July 2017 Archives

Chicken Phall

Chicken Phall

Chicken Phall is the hottest dish of the Indian restaurant cuisine. It is by no way authentic and was almost certainly invented in the UK, probably as some kind of revenge on drunken Brits who arrived at the Indian takeaways after the pubs closed. Still, I felt like I had to give this a try.

I took some clues from vague descriptions of a Phall that I found online and improvised this dish. It may need some adjustments, but the first try turned out tasty and very hot. Serves 2, or one very hungry person.

  • 2 tbsp olive oil
  • 350g boneless chicken breast, cut into bite-sized pieces
  • 2 cloves garlic
  • a 2.5" (6-7cm) piece of ginger
  • 1 tsp turmeric powder
  • 1 tsp coriander powder
  • ½ tsp cumin powder
  • 2 tsp ground fennel seeds
  • 2 fresh habanero chilies
  • ½ bhut jolokia chili
  • 8 very hot dried red chilies
  • juice of ½ lemon
  • 1 can tomatoes and their juice
  • salt
  • ½ tsp extra hot chili powder
  • ½ tsp garam masala
  • 1 tbsp chopped green coriander leaves

Squeeze the garlic cloves through a garlic press and grate the ginger finely, then put both into a blender. Put on protective gloves. Chop the chilies and put into the blender. Add the turmeric, coriander, cumin, fennel and lemon juice. Add a little bit of water. Whizz. The resulting paste should be thick and just barely liquid. Add some more water if necessary. Whizz until very smooth.

Heat the oil in a frying pan. Add the chicken cubes. Stir fry until the meat is white on the outside. Open the windows and/or put the fume hood on full blast. Add the spice paste from the blender, keep stirring on high heat until the liquid has evaporated. Try not to inhale the chili fumes.

Put the can of tomatoes and their juice intio the blender and whizz until smooth. Add the tomatoes into the pan. The meat should be about covered. If not, add some water.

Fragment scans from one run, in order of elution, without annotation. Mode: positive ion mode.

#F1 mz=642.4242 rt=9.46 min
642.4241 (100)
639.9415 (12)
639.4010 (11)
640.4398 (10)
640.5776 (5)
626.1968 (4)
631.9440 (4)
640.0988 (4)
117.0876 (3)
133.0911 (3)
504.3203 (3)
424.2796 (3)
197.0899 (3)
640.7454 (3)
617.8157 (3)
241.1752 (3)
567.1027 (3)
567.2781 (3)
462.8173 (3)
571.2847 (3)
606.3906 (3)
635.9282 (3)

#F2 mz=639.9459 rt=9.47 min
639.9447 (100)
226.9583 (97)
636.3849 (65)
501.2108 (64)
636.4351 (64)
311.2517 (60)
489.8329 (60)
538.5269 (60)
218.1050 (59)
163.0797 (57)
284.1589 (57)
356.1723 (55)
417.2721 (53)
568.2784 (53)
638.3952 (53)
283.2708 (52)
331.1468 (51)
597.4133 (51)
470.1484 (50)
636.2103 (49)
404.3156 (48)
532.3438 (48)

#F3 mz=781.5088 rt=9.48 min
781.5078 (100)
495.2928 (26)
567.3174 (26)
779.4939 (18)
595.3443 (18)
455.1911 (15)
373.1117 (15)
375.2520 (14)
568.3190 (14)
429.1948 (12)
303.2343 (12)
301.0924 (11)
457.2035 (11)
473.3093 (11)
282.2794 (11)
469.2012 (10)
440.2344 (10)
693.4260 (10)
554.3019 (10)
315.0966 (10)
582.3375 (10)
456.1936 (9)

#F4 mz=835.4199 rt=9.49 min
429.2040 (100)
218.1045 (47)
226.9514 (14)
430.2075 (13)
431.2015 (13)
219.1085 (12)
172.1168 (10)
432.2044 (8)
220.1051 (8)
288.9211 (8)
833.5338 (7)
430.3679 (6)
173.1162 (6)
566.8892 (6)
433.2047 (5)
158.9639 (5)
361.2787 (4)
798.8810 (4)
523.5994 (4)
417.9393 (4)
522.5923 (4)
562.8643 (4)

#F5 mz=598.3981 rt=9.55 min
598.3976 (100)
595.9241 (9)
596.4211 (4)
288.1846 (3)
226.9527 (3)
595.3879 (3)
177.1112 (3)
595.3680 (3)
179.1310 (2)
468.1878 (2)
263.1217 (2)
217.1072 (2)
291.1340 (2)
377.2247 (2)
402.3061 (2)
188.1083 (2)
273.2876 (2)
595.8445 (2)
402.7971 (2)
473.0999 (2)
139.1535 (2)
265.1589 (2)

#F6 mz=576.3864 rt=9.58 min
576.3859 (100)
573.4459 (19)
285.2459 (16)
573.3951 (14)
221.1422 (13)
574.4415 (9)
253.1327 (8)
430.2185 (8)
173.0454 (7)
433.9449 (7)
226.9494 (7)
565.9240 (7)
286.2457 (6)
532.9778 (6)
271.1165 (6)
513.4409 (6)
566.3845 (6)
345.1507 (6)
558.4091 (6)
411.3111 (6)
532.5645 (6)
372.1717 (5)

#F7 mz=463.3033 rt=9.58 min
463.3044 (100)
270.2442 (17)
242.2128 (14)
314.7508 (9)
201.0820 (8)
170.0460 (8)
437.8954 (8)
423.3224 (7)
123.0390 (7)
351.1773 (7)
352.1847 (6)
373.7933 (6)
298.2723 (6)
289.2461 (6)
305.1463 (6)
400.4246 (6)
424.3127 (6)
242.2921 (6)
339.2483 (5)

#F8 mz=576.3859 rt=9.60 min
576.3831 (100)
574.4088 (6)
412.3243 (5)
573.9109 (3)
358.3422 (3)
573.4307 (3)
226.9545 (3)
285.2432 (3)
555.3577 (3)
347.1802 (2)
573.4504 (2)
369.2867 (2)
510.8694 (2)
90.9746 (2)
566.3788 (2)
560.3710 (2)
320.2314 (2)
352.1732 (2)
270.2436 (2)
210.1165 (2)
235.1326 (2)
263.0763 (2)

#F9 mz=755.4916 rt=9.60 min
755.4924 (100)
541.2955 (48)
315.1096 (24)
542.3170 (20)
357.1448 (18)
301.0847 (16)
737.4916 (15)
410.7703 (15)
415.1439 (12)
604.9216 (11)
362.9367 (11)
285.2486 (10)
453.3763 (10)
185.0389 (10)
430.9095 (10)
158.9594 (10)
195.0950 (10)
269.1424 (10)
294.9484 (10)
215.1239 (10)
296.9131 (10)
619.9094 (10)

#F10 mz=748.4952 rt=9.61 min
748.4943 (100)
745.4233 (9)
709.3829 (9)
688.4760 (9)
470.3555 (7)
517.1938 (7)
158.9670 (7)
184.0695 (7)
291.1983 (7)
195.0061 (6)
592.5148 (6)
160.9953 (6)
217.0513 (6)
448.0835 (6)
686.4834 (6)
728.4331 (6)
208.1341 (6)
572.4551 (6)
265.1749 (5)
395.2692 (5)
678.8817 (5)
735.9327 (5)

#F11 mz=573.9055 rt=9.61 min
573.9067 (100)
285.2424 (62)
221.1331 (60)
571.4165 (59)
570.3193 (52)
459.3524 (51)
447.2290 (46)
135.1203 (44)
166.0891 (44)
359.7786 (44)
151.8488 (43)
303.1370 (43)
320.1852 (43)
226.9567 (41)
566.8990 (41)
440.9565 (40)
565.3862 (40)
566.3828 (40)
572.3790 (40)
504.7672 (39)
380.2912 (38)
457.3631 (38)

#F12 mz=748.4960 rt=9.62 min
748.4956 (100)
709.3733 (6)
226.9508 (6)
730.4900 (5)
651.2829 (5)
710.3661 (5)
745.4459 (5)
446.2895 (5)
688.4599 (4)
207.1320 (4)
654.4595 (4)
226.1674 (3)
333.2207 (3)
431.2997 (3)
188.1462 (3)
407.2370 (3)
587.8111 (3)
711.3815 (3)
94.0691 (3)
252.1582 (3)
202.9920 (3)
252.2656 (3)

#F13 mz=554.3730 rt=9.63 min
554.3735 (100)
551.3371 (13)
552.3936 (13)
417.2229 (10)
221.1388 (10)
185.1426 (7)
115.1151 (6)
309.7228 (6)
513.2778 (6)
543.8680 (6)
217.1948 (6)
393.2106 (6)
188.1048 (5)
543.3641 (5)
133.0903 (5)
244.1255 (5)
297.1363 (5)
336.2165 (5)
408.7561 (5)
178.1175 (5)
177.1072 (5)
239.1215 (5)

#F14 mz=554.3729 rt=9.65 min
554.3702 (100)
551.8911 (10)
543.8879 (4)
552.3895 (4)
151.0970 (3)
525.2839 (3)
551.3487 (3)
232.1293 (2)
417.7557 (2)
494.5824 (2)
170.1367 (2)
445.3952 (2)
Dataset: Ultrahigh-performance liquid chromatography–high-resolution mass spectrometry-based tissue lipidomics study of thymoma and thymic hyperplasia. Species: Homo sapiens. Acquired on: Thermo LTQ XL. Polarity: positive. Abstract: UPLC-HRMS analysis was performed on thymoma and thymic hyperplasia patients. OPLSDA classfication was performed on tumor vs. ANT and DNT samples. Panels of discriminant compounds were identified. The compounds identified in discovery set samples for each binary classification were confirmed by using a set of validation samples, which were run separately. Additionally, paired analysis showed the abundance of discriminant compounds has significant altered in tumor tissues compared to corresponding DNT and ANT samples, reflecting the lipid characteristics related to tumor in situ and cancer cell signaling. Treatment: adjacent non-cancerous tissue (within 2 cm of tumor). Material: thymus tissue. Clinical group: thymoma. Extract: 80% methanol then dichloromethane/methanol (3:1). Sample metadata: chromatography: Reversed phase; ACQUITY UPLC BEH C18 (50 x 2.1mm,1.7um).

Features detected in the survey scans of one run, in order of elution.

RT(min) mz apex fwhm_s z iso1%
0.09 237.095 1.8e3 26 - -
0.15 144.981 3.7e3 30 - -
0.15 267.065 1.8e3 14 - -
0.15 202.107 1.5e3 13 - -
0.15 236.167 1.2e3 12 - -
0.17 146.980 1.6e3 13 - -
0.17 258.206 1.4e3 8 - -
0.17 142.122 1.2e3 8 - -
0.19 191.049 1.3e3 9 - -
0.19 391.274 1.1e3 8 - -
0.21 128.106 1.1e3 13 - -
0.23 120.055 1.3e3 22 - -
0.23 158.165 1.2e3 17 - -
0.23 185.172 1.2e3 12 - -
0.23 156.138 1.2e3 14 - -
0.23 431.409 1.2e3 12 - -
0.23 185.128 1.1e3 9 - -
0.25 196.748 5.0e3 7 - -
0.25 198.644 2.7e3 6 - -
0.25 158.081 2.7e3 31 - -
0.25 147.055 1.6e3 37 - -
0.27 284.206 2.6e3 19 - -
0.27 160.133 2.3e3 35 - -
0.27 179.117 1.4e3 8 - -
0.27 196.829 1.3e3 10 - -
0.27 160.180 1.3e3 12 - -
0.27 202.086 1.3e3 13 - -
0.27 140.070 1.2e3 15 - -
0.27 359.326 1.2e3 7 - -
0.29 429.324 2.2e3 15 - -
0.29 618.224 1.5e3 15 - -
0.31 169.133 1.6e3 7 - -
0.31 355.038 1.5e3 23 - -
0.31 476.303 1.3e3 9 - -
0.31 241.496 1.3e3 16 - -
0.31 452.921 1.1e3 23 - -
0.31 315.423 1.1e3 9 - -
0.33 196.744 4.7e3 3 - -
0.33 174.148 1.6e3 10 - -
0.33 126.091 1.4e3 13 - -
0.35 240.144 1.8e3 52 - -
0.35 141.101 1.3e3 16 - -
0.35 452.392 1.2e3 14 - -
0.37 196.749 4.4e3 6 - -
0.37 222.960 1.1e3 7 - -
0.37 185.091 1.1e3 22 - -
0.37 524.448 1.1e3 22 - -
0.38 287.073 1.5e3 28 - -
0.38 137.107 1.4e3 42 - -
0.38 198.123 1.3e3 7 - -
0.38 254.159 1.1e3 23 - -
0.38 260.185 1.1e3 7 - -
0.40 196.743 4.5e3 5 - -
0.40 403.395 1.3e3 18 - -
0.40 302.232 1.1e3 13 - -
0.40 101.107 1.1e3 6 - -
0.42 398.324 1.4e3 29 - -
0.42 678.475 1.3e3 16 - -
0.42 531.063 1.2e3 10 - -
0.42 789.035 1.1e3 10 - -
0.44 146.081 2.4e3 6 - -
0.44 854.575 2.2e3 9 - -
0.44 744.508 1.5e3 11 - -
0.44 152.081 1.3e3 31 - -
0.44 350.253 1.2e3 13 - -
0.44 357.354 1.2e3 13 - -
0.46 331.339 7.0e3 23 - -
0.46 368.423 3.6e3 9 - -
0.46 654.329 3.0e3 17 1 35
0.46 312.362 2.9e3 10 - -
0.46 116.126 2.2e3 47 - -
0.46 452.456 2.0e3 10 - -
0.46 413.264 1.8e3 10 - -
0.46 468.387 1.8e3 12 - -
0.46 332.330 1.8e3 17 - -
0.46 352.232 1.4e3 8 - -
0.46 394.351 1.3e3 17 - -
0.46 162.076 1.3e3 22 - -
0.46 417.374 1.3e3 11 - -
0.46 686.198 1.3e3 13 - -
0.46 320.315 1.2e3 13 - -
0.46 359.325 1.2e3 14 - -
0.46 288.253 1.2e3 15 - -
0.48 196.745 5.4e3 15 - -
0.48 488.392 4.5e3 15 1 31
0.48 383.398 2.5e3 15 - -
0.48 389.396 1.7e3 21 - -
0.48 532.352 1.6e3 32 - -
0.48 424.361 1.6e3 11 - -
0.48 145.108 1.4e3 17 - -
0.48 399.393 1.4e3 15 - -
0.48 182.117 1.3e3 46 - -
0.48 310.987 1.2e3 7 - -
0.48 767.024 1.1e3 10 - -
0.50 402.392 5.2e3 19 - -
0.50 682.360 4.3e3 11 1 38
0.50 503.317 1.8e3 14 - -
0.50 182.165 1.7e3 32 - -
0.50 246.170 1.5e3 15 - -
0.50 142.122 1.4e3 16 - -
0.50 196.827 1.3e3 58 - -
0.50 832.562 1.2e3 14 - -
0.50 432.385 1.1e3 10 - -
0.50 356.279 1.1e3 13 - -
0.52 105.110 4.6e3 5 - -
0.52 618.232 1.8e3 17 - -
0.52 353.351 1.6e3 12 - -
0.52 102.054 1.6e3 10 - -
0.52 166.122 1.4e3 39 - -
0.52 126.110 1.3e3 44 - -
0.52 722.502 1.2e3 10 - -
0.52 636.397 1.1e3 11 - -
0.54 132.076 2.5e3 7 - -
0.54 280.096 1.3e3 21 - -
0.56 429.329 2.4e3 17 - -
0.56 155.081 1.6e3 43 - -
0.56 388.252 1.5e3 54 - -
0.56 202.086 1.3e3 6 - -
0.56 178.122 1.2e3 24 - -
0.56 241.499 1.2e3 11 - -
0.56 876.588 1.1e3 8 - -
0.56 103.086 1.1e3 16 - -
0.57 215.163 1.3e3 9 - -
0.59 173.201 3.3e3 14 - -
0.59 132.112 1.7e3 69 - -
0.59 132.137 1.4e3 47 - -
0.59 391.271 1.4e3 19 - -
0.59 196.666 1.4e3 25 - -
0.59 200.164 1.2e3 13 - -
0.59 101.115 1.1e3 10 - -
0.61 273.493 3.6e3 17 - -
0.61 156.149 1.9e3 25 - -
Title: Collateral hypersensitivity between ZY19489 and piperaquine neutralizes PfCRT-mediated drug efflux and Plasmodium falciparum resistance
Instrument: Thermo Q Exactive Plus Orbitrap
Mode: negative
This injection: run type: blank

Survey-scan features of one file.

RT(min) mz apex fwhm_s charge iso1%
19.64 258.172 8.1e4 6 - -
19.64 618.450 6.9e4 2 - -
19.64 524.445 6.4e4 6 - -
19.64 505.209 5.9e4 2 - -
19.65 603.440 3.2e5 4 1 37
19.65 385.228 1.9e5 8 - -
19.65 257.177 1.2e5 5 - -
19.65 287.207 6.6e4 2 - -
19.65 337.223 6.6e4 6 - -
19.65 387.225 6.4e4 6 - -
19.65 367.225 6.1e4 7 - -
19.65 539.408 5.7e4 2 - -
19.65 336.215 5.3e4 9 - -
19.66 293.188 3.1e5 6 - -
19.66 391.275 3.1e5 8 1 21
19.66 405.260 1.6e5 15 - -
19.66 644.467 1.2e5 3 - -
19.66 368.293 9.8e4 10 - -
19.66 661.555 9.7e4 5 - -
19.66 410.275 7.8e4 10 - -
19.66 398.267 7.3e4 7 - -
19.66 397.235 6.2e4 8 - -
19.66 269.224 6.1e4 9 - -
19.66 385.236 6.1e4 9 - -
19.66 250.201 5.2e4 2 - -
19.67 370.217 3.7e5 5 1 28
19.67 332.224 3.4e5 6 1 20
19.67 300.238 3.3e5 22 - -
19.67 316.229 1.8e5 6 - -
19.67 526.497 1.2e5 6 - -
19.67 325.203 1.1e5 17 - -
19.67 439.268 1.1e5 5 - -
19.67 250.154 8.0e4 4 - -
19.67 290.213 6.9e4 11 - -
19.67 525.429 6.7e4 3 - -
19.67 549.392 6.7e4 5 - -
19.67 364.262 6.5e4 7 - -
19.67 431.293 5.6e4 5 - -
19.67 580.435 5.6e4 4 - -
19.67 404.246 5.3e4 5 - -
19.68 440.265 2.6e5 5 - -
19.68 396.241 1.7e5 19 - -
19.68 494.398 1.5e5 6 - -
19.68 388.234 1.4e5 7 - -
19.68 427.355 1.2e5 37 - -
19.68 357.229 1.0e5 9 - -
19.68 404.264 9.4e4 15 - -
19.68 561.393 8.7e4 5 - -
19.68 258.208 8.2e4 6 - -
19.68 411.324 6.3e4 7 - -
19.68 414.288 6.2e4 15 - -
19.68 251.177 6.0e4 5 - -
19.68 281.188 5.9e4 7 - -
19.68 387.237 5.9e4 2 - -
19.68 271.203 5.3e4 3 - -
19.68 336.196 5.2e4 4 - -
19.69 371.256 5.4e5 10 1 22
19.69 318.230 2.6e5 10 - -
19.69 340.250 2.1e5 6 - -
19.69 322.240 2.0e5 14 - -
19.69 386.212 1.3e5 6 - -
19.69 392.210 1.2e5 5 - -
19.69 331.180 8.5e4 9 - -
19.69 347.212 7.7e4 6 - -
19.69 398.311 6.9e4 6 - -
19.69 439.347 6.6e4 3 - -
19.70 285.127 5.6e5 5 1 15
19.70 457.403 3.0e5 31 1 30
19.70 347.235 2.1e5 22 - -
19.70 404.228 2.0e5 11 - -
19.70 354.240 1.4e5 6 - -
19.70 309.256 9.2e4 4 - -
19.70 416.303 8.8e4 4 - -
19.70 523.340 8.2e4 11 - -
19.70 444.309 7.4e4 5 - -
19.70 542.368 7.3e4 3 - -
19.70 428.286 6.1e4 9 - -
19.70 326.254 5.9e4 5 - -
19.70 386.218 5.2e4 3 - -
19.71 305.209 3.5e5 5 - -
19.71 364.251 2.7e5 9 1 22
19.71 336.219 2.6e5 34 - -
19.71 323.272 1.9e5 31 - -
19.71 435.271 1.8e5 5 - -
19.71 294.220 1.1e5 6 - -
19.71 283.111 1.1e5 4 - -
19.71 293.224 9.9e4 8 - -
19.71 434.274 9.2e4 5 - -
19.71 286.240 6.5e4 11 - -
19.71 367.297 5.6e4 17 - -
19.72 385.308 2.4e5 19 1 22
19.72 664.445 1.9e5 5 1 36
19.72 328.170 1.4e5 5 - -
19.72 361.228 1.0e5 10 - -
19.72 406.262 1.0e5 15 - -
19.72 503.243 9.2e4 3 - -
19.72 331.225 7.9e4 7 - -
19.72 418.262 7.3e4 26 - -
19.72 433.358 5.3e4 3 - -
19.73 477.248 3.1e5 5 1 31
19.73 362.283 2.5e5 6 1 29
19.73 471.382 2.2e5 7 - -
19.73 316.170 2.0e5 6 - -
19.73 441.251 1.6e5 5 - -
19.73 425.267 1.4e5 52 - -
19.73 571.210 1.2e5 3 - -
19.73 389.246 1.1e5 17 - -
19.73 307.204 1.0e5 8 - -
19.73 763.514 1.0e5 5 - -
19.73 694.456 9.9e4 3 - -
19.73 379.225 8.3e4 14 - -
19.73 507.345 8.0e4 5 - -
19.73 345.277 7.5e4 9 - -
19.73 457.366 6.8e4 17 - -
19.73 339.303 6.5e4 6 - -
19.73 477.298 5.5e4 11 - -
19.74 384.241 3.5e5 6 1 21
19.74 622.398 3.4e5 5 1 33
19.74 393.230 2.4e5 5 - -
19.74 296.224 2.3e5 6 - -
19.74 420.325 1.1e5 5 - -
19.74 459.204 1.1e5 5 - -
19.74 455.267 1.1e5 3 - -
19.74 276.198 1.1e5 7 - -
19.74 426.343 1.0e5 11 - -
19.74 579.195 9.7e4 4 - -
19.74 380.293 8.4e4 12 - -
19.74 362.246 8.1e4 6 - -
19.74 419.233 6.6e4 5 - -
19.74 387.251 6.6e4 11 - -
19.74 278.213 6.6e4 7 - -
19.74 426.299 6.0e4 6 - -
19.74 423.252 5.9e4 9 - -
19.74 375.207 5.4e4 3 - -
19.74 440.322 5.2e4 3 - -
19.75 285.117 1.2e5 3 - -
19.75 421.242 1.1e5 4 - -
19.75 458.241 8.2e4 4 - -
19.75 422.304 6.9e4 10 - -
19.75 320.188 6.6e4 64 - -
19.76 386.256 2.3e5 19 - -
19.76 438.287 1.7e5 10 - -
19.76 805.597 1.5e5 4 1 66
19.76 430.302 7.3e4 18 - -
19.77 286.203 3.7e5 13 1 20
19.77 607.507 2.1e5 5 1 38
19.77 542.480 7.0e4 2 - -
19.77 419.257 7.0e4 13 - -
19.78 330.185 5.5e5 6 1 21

Salt to taste, then reduce heat and let simmer for 15 minutes. You can now take off the gloves and turn down the fume hood.

Turn off the heat, add the chili powder, garam masala and coriander leaves. Stir, then cover with a lid and let stand for 3-5 minutes. Serve with lots of rice.

This is very hot, but I managed to eat a portion. If you find this insufficiently challenging, use a whole bhut jolokia chili. If you find it too hot, check out one of the milder curry recipes.

Tomato pan

Tomato pan

A while ago, I had to improvise a quick side dish to accompany grilled salmon. The result was this Italian-style dish, which takes less than 10 minutes to prepare and turned out to be extremely tasty and fruity. This recipe is a side dish for 2-4, depending on the size of the main dish and whether you have other side dishes as well.

The taste depends very much on the tomatoes, which is why you should use aromatic cherry tomatoes rather than regular ones.

  • 1 tbsp good olive oil
  • 1 smallish onion, finely chopped
  • ½ yellow bell pepper, deseeded and cut in small (¼") pieces
  • 1-2 dried chilies, crushed
  • 300g (10oz) cherry tomatoes, San Marzano or similar, halved or quartered depending on size
  • salt
  • pepper
  • 8-10 basil leaves, cut in stripes
  • 1 tsp lemon juice

Heat the oil in a frying pan. Add the onion and fry at moderate heat until slightly yellowish. Add the crushed chilies and chopped bell peppers, stir-fry for 2 minutes.

Add the tomatoes, salt and pepper. Stir carefully so that the tomatoes. The tomatoes don't need to be fried, they just need to be heated up, and they shouldn't fall apart. 1-2 minutes should be enough. The skin should not wrinkle and not come off.

Turn off the heat, add the basil leaves and lemon juice. Stir carefully. Let stand for 1-2 minutes, then serve.



Everybody has their own ratatouille recipe, it seems. Here is mine, which is a French-Greek crossover, as it combines the classic French ingredients with a Greek preparation method. The result is a bit more tomato-heavier and fruitier than the classic ratatouille. It's extremely tasty, though. Serves 3-4.

  • 2 large eggplants
  • 2 medium-sized courgettes
  • 1-2 red bell peppers, depending on the size
  • 2 cans of tomatoes with juice
  • 1 large onion, chopped
  • ½ cup (125ml) French or Greek olive oil
  • 1 bouquet garni (a few twigs of parsley and thyme, and a bay leaf bound together)
  • salt
  • pepper

Cut the eggplants and courgettes into small (1/4"-½") cubes, remove the seeds from the bell peppers and cut them into similar-sized bits. Put the tomatoes and their juice into a blender and whizz until smooth.

In a large pot, bring the oil to medium heat. Add the chopped onion and cook until transparent.

Add the eggplant cubes and stir well. They will very likely absorb most of the olive oil. That's okay. Add the courgettes and bell peppers and stir for another minute or so.

Add the tomato sauce from the blender, season with salt and pepper. Stir. Add the bouquet garni and make sure it is well immersed in the sauce. Bring to boil.

Reduce the heat, cover with a lid and let simmer for about 20 minutes, stirring occasionally.

Remove the bouquet garni, then serve as a main or side dish.